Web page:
Ulaid also refers to a people of early Ireland, and it is from them that the province derives its name. Some of the dynasties within the over-kingdom claimed descent from the Ulaid, whilst others are cited as being of Cruithin descent. In historical documents, the term Ulaid was used to refer to the population-group, of which the Dál Fiatach was the ruling dynasty. As such the title Rí Ulad held two meanings: over-king of Ulaid; and king of the Ulaid, as in the Dál Fiatach.
The Ulaid feature prominently in the Ulster Cycle of Irish mythology. According to legend, the ancient territory of Ulaid spanned the whole of the modern province of Ulster, excluding County Cavan, but including County Louth. Its southern border was said to stretch from the River Drowes in the west to the River Boyne in the east. At the onset of the historic period of Irish history in the 6th century, the territory of Ulaid was largely confined to east of the River Bann, as it is said to have lost land to the Airgíalla and the Northern Uí Néill. Ulaid ceased to exist after its conquest in the late 12th century by the Anglo-Norman knight John de Courcy, and was replaced with the Earldom of Ulster.
An individual from Ulaid was known in Irish as an Ultach, the nominative plural being Ultaigh. This name lives on in the surname McAnulty or McNulty, from Mac an Ultaigh ("son of the Ulsterman").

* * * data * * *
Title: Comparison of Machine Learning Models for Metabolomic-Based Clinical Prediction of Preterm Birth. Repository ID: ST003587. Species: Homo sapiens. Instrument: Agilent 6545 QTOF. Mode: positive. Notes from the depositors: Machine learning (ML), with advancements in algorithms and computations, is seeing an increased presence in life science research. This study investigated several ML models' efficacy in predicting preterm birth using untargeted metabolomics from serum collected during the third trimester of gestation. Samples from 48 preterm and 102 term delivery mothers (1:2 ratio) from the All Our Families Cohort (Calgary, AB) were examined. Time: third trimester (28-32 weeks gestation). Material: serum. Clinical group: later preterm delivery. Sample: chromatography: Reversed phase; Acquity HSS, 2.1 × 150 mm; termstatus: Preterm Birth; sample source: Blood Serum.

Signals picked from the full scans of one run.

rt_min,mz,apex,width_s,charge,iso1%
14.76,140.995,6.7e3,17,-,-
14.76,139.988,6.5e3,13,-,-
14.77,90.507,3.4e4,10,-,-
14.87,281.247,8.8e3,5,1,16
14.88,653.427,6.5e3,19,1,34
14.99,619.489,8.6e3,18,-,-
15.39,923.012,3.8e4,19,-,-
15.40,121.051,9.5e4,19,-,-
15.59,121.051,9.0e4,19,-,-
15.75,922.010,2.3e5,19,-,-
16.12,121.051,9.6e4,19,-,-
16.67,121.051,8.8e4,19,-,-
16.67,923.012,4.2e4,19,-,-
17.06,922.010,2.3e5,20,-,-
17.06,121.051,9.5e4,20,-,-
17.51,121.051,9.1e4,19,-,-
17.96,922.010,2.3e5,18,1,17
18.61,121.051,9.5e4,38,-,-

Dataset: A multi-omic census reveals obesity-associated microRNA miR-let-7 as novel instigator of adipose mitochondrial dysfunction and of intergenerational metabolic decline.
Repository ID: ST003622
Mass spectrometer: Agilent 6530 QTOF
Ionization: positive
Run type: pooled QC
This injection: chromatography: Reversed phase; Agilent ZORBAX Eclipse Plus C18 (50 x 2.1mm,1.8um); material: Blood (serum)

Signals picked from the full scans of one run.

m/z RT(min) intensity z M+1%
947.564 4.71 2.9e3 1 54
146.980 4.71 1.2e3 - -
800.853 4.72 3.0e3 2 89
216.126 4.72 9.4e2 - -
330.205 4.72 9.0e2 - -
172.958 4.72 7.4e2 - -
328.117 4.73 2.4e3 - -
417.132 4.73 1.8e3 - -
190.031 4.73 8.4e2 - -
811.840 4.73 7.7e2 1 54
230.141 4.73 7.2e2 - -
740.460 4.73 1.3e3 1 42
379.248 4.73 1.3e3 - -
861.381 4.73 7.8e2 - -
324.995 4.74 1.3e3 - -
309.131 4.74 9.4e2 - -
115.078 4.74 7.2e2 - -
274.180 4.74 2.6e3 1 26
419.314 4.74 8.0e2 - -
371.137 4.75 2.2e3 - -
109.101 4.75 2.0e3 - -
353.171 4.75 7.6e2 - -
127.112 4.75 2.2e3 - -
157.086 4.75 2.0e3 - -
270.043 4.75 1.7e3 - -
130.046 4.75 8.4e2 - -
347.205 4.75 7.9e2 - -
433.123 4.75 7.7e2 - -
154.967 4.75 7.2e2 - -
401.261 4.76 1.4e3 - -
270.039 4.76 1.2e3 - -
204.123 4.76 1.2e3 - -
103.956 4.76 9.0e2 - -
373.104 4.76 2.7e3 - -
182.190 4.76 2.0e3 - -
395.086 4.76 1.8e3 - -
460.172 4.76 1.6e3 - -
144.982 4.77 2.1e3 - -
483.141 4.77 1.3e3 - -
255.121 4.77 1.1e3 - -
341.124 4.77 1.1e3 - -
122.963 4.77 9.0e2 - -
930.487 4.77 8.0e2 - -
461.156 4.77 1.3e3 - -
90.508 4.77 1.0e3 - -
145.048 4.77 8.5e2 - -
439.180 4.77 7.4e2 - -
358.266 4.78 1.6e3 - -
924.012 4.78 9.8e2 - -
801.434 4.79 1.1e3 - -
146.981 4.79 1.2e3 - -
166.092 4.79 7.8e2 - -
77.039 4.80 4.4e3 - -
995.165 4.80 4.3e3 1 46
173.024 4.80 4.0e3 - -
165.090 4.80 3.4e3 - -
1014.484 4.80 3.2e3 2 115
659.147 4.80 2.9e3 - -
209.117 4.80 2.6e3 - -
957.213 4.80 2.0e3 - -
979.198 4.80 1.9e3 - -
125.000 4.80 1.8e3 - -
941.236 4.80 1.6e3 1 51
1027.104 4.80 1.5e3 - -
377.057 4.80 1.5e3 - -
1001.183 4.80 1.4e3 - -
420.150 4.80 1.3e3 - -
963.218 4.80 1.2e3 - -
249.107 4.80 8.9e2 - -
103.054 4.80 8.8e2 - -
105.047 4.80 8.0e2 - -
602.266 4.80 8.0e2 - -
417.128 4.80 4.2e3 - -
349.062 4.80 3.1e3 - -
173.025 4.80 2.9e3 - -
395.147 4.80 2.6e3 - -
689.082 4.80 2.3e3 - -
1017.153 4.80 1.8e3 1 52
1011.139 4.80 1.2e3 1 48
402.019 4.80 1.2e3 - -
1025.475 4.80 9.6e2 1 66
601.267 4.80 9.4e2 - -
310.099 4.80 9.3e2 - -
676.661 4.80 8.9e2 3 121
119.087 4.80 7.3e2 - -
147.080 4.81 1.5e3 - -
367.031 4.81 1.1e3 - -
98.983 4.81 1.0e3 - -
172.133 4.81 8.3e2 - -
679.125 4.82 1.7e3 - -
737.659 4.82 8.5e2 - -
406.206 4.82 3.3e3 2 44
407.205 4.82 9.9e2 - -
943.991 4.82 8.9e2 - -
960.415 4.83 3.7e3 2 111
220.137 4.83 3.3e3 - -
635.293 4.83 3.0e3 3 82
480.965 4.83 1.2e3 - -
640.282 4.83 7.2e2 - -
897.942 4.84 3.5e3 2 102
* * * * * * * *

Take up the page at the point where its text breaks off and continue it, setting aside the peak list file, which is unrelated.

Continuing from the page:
Ulaid is a plural noun and originated as an ethnonym, however Irish nomenclature followed a pattern where the names of population-groups and apical ancestor figures became more and more associated with geographical areas even when the ruling dynasty had no links to that figure, and this was the case with the Ulaid. Ulaid was also known as Cóiced Ulad, the "Fifth of Ulster", and was one of the legendary five provinces of Ireland. After the subsequent loss of territory to the Airgíalla and Northern Uí Néill, the eastern remnant of the province that formed medieval Ulaid was alternatively known as in Chóicid, in reference to the unconquered part of Cóiced Ulad.
The Ulaid are probably the Ούολουντοι (Uolunti or Volunti) mentioned in Ptolemy's 2nd century Geographia. This may be a corruption of Ούλουτοι (Uluti). The name is probably derived from the Gaelic ul, meaning "beard". The late 7th-century writer, Muirchú, spells Ulaid as Ulothi in his work the Life of Patrick.